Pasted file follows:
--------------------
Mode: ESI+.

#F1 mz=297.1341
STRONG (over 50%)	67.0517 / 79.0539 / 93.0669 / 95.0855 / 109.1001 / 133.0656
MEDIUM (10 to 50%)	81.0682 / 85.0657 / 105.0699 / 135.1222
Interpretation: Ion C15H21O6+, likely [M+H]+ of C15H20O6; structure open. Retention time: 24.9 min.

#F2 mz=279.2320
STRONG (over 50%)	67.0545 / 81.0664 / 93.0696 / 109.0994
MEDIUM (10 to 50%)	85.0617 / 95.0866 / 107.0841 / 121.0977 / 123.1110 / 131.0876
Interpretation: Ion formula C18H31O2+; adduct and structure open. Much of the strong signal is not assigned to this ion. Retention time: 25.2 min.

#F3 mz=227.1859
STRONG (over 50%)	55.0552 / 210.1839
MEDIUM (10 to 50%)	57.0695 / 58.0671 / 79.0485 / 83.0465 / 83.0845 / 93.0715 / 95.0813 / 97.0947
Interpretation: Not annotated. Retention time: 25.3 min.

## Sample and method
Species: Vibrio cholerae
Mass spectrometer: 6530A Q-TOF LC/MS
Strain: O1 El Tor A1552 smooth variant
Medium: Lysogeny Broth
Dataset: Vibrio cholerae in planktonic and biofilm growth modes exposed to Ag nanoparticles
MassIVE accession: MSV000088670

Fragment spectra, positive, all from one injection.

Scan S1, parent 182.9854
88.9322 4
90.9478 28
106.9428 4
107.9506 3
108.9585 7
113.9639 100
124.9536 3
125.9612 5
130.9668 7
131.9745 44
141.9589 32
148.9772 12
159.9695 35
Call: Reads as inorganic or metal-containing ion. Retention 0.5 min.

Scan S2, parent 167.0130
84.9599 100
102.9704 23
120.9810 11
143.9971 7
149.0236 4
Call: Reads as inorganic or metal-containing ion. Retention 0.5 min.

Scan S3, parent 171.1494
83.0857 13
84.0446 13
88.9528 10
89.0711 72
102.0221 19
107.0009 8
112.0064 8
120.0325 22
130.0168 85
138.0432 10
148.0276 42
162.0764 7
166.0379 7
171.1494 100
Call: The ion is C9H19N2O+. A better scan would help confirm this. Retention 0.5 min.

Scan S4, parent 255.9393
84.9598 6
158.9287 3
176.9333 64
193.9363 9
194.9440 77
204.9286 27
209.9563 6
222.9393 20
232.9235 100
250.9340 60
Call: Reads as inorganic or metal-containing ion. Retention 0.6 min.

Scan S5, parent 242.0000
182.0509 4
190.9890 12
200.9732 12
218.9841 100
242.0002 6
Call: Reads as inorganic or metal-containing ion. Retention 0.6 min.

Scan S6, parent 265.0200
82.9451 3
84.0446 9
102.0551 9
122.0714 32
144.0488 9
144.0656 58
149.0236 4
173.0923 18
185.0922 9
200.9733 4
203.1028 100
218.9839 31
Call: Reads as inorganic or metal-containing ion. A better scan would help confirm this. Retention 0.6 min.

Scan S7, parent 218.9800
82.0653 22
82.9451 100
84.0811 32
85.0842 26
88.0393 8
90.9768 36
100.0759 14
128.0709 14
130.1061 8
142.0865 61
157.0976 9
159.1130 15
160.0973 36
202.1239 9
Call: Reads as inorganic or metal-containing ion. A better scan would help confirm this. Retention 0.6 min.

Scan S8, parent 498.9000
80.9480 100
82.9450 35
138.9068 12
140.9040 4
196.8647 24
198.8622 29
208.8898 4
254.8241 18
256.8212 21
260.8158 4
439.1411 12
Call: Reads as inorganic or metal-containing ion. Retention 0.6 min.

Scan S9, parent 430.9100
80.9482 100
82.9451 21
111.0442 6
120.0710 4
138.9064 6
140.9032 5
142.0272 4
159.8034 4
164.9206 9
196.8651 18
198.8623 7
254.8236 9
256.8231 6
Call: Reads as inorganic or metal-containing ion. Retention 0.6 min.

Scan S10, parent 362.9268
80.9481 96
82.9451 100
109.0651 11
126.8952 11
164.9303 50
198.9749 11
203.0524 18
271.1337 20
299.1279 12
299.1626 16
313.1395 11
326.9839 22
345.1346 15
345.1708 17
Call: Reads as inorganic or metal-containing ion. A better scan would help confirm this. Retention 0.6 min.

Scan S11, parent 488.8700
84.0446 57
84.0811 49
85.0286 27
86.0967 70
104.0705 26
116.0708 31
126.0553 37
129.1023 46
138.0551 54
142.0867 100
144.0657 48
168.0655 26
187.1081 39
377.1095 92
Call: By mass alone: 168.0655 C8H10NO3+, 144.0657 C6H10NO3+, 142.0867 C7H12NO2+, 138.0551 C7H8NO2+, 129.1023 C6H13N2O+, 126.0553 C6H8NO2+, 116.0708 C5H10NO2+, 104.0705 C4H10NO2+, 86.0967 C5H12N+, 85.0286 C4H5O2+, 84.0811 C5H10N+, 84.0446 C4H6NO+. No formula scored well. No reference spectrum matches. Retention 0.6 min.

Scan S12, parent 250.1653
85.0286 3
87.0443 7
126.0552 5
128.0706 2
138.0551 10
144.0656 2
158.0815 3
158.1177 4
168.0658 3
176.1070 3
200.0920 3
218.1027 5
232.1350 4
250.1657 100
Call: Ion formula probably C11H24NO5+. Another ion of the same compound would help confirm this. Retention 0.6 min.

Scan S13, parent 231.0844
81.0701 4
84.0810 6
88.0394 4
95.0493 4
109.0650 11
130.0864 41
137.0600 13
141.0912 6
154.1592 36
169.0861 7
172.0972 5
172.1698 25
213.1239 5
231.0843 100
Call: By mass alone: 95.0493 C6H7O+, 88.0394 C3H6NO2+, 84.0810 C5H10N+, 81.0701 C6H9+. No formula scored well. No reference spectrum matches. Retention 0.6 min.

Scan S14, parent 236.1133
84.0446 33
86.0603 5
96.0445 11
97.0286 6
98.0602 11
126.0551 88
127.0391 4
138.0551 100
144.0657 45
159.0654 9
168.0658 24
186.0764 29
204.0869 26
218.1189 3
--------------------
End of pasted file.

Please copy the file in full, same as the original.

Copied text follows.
Mode: ESI+.

#F1 mz=297.1341
STRONG (over 50%)	67.0517 / 79.0539 / 93.0669 / 95.0855 / 109.1001 / 133.0656
MEDIUM (10 to 50%)	81.0682 / 85.0657 / 105.0699 / 135.1222
Interpretation: Ion C15H21O6+, likely [M+H]+ of C15H20O6; structure open. Retention time: 24.9 min.

#F2 mz=279.2320
STRONG (over 50%)	67.0545 / 81.0664 / 93.0696 / 109.0994
MEDIUM (10 to 50%)	85.0617 / 95.0866 / 107.0841 / 121.0977 / 123.1110 / 131.0876
Interpretation: Ion formula C18H31O2+; adduct and structure open. Much of the strong signal is not assigned to this ion. Retention time: 25.2 min.

#F3 mz=227.1859
STRONG (over 50%)	55.0552 / 210.1839
MEDIUM (10 to 50%)	57.0695 / 58.0671 / 79.0485 / 83.0465 / 83.0845 / 93.0715 / 95.0813 / 97.0947
Interpretation: Not annotated. Retention time: 25.3 min.

## Sample and method
Species: Vibrio cholerae
Mass spectrometer: 6530A Q-TOF LC/MS
Strain: O1 El Tor A1552 smooth variant
Medium: Lysogeny Broth
Dataset: Vibrio cholerae in planktonic and biofilm growth modes exposed to Ag nanoparticles
MassIVE accession: MSV000088670

Fragment spectra, positive, all from one injection.

Scan S1, parent 182.9854
88.9322 4
90.9478 28
106.9428 4
107.9506 3
108.9585 7
113.9639 100
124.9536 3
125.9612 5
130.9668 7
131.9745 44
141.9589 32
148.9772 12
159.9695 35
Call: Reads as inorganic or metal-containing ion. Retention 0.5 min.

Scan S2, parent 167.0130
84.9599 100
102.9704 23
120.9810 11
143.9971 7
149.0236 4
Call: Reads as inorganic or metal-containing ion. Retention 0.5 min.

Scan S3, parent 171.1494
83.0857 13
84.0446 13
88.9528 10
89.0711 72
102.0221 19
107.0009 8
112.0064 8
120.0325 22
130.0168 85
138.0432 10
148.0276 42
162.0764 7
166.0379 7
171.1494 100
Call: The ion is C9H19N2O+. A better scan would help confirm this. Retention 0.5 min.

Scan S4, parent 255.9393
84.9598 6
158.9287 3
176.9333 64
193.9363 9
194.9440 77
204.9286 27
209.9563 6
222.9393 20
232.9235 100
250.9340 60
Call: Reads as inorganic or metal-containing ion. Retention 0.6 min.

Scan S5, parent 242.0000
182.0509 4
190.9890 12
200.9732 12
218.9841 100
242.0002 6
Call: Reads as inorganic or metal-containing ion. Retention 0.6 min.

Scan S6, parent 265.0200
82.9451 3
84.0446 9
102.0551 9
122.0714 32
144.0488 9
144.0656 58
149.0236 4
173.0923 18
185.0922 9
200.9733 4
203.1028 100
218.9839 31
Call: Reads as inorganic or metal-containing ion. A better scan would help confirm this. Retention 0.6 min.

Scan S7, parent 218.9800
82.0653 22
82.9451 100
84.0811 32
85.0842 26
88.0393 8
90.9768 36
100.0759 14
128.0709 14
130.1061 8
142.0865 61
157.0976 9
159.1130 15
160.0973 36
202.1239 9
Call: Reads as inorganic or metal-containing ion. A better scan would help confirm this. Retention 0.6 min.

Scan S8, parent 498.9000
80.9480 100
82.9450 35
138.9068 12
140.9040 4
196.8647 24
198.8622 29
208.8898 4
254.8241 18
256.8212 21
260.8158 4
439.1411 12
Call: Reads as inorganic or metal-containing ion. Retention 0.6 min.

Scan S9, parent 430.9100
80.9482 100
82.9451 21
111.0442 6
120.0710 4
138.9064 6
140.9032 5
142.0272 4
159.8034 4
164.9206 9
196.8651 18
198.8623 7
254.8236 9
256.8231 6
Call: Reads as inorganic or metal-containing ion. Retention 0.6 min.

Scan S10, parent 362.9268
80.9481 96
82.9451 100
109.0651 11
126.8952 11
164.9303 50
198.9749 11
203.0524 18
271.1337 20
299.1279 12
299.1626 16
313.1395 11
326.9839 22
345.1346 15
345.1708 17
Call: Reads as inorganic or metal-containing ion. A better scan would help confirm this. Retention 0.6 min.

Scan S11, parent 488.8700
84.0446 57
84.0811 49
85.0286 27
86.0967 70
104.0705 26
116.0708 31
126.0553 37
129.1023 46
138.0551 54
142.0867 100
144.0657 48
168.0655 26
187.1081 39
377.1095 92
Call: By mass alone: 168.0655 C8H10NO3+, 144.0657 C6H10NO3+, 142.0867 C7H12NO2+, 138.0551 C7H8NO2+, 129.1023 C6H13N2O+, 126.0553 C6H8NO2+, 116.0708 C5H10NO2+, 104.0705 C4H10NO2+, 86.0967 C5H12N+, 85.0286 C4H5O2+, 84.0811 C5H10N+, 84.0446 C4H6NO+. No formula scored well. No reference spectrum matches. Retention 0.6 min.

Scan S12, parent 250.1653
85.0286 3
87.0443 7
126.0552 5
128.0706 2
138.0551 10
144.0656 2
158.0815 3
158.1177 4
168.0658 3
176.1070 3
200.0920 3
218.1027 5
232.1350 4
250.1657 100
Call: Ion formula probably C11H24NO5+. Another ion of the same compound would help confirm this. Retention 0.6 min.

Scan S13, parent 231.0844
81.0701 4
84.0810 6
88.0394 4
95.0493 4
109.0650 11
130.0864 41
137.0600 13
141.0912 6
154.1592 36
169.0861 7
172.0972 5
172.1698 25
213.1239 5
231.0843 100
Call: By mass alone: 95.0493 C6H7O+, 88.0394 C3H6NO2+, 84.0810 C5H10N+, 81.0701 C6H9+. No formula scored well. No reference spectrum matches. Retention 0.6 min.

Scan S14, parent 236.1133
84.0446 33
86.0603 5
96.0445 11
97.0286 6
98.0602 11
126.0551 88
127.0391 4
138.0551 100
144.0657 45
159.0654 9
168.0658 24
186.0764 29
204.0869 26
218.1189 3